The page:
CorapiLeavesFr. John Corapi gives a talk at the University of St. Thomas in St. Paul, Minn., in this April 2007 file photo. Fr. Corapi, a popular author and preacher, has been placed on administrative leave from priestly ministry over an accusation of misconduct. The action was announced in a March 18 statement from his religious community, the Texas-based Society of Our Lady of the Most Holy Trinity. (CNS photo/Dave Hrbacek, Catholic Spirit)WASHINGTON –– The Society of Our Lady of the Most Holy Trinity said it was “saddened” that Fr. John Corapi, one of the most visible members of its order, has decided to leave the order and the priesthood.

Fr. Corapi, 64, declared June 17 in a YouTube video and a blog posting on one of his websites, that he was leaving because he could not get a “fair hearing” on misconduct allegations that were lodged against him in March and which included what the priest said were sexual abuse charges.

The order, commonly referred to as SOLT, was in the midst of investigating the allegations when Fr. Corapi made his announcement. “Although the investigation was in progress, the SOLT had not arrived at any conclusion as to the credibility of the allegations under investigation,” said the statement, issued June 20 by Fr. Gerry Sheehan, the order’s regional priest-servant and Fr. Corapi’s superior.

Fr. Sheehan said the order’s last communication with Fr. Corapi took the form of a June 3 letter from him “indicating that, because of the physical, emotional and spiritual distress he has endured over the past few years, he could no longer continue to function as a priest or a member of the SOLT.”

When Fr. Corapi made his public announcement he was definitely leaving the priesthood, “we heard it just like everyone else did, from YouTube,” Fr. Sheehan told Catholic News Service June 20 before the order released his statement. “We’re as surprised as everyone else is.”

The allegations first surfaced March 16, according to Fr. Sheehan’s statement, when the order and Bishop William M. Mulvey of Corpus Christi, Texas, the diocese where the society is based, received a letter from a woman alleging “conduct not in concert with the priestly state or his promises as a member of a society of apostolic life.” Fr. Corapi was suspended until an investigation into the charges could be completed.

Fr. Corapi had been highly visible for several years as a speaker and preacher, including a program on the Eternal Word Television Network. EWTN had taken his show off its schedule shortly after his suspension, saying it would not knowingly put on the air a priest whose faculties had been suspended.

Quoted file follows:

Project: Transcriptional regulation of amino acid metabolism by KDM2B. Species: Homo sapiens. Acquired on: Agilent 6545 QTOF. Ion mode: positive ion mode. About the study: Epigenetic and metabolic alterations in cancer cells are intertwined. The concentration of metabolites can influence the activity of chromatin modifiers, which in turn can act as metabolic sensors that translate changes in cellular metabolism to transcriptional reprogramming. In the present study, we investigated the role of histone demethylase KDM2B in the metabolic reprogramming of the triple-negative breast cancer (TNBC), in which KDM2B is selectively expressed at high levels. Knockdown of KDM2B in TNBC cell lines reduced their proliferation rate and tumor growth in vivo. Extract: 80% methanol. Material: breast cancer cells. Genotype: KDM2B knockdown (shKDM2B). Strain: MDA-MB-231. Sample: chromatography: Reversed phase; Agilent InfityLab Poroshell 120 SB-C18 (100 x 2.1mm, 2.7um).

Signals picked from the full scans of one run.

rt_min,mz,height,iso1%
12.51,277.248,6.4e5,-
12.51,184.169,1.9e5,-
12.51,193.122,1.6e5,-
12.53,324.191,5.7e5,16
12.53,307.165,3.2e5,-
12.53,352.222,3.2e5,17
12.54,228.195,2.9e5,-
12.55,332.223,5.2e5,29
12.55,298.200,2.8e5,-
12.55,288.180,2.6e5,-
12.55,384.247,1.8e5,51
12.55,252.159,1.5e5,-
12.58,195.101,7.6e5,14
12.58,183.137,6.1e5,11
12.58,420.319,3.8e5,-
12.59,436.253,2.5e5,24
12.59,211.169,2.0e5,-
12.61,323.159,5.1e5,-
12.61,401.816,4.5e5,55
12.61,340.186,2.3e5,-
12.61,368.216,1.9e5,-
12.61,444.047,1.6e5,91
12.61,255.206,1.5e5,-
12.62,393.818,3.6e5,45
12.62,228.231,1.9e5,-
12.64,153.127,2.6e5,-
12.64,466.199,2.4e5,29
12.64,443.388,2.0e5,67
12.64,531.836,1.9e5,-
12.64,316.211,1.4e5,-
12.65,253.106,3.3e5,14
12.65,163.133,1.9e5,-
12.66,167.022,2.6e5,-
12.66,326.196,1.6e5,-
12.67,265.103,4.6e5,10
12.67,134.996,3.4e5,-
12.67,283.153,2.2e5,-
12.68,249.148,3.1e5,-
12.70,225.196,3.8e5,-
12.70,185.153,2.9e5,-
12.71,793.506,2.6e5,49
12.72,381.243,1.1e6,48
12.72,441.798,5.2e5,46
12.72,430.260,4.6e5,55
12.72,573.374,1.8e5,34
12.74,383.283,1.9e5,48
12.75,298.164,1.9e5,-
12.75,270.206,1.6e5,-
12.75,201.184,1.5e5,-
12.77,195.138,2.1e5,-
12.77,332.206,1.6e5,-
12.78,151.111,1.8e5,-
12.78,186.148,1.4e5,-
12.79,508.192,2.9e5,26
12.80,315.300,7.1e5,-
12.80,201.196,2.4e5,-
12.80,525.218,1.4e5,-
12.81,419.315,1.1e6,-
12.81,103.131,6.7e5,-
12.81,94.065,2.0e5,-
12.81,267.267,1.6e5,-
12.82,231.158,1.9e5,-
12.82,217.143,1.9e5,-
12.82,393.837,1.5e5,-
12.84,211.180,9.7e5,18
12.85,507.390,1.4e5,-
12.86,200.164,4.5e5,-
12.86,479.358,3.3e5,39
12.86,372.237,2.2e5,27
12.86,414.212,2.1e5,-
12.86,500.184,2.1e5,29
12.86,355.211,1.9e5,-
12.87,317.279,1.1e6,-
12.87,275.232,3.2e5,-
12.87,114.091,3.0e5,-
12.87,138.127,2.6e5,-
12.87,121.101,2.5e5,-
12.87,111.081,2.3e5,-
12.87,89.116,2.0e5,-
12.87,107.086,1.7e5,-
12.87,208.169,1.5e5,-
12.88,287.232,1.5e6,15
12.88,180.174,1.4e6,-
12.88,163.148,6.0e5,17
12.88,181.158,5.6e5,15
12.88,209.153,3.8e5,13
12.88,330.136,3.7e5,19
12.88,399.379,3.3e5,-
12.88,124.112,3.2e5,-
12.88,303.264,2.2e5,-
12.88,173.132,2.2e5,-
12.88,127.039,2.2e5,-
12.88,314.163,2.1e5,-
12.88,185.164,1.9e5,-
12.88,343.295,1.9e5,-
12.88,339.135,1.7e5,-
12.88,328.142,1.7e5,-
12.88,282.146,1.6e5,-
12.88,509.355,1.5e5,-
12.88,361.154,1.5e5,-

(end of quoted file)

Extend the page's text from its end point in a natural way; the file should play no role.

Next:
The National Catholic Register, which is published by EWTN, reported June 19 that a complicating factor in the investigation was a breach-of-contract lawsuit filed by Fr. Corapi against his presumed accuser, forbidding her to reveal details of her tenure at Santa Cruz Ministries, the company owned by the priest that sells his CDs, DVDs and books.

“The SOLT is deeply saddened that Fr. Corapi is suffering distress. The SOLT is further saddened by Fr. Corapi’s response to these allegations. The SOLT will do all within its power to assist Fr. Corapi if he desires to seek a dispensation from his rights and obligations as a priest and as a professed member of the SOLT,” Fr. Sheehan’s statement said. “We request your prayers and the intercession of the Blessed Mother for the healing of Fr. Corapi and for any who have been negatively affected by Fr. Corapi’s decision to end his ministry as a priest and a member of the SOLT.”

In his blog posting, Fr. Corapi said, “For 20 years I did my best to guard and feed the sheep. Now, based on a totally unsubstantiated, undocumented allegation from a demonstrably troubled person I was thrown out like yesterday’s garbage. I accept that. Perhaps I deserve that.”

Fr. Corapi had complained from the outset, and he reiterated June 17, that the process used to investigate the allegations means “you are for all practical purposes assumed guilty until you can prove you are innocent.”

He said he would continue his radio work, but his website indicated his last radiocasts were only online, and the most recent of those were in mid-April, before Easter.

“Fr. Corapi had not been determined guilty of any canonical or civil crimes. If the allegations had been found to be credible, the proper canonical due process would have been offered to Fr. Corapi, including his right to defense, to know his accuser and the complaint lodged, and a fair canonical trial with the right of recourse to the Holy See,” Fr. Sheehan said.

It was not immediately clear whether the investigation would continue.

“They can’t prove I’m guilty of the things alleged because I’m not, and they can’t prove I’m innocent because that is simply illogical and impossible,” Fr. Corapi said in his statement.

“I accept moving on, but I am not ready to be altogether extinguished just yet.”

Fr. Corapi’s Facebook page, which has nearly 53,000 followers, was filled with posts reacting to his announcement, with many people supporting him and denouncing the allegations and the church, although some lamented his decision to leave the priesthood and others suggested caution in interpreting the events that led to his decision to leave the priesthood.

Santa Cruz Ministries was still offering a half-off discount on his CDs, DVDs and books in recognition of the 20th anniversary of his ordination. One of Fr. Corapi’s attorneys said in March the business – which was not under church control – would continue, with proceeds helping pay attorney fees. The business has its headquarters in Kalispell, Mont., where Fr. Corapi has a residence, although he did not have priestly faculties in the Diocese of Helena, Mont.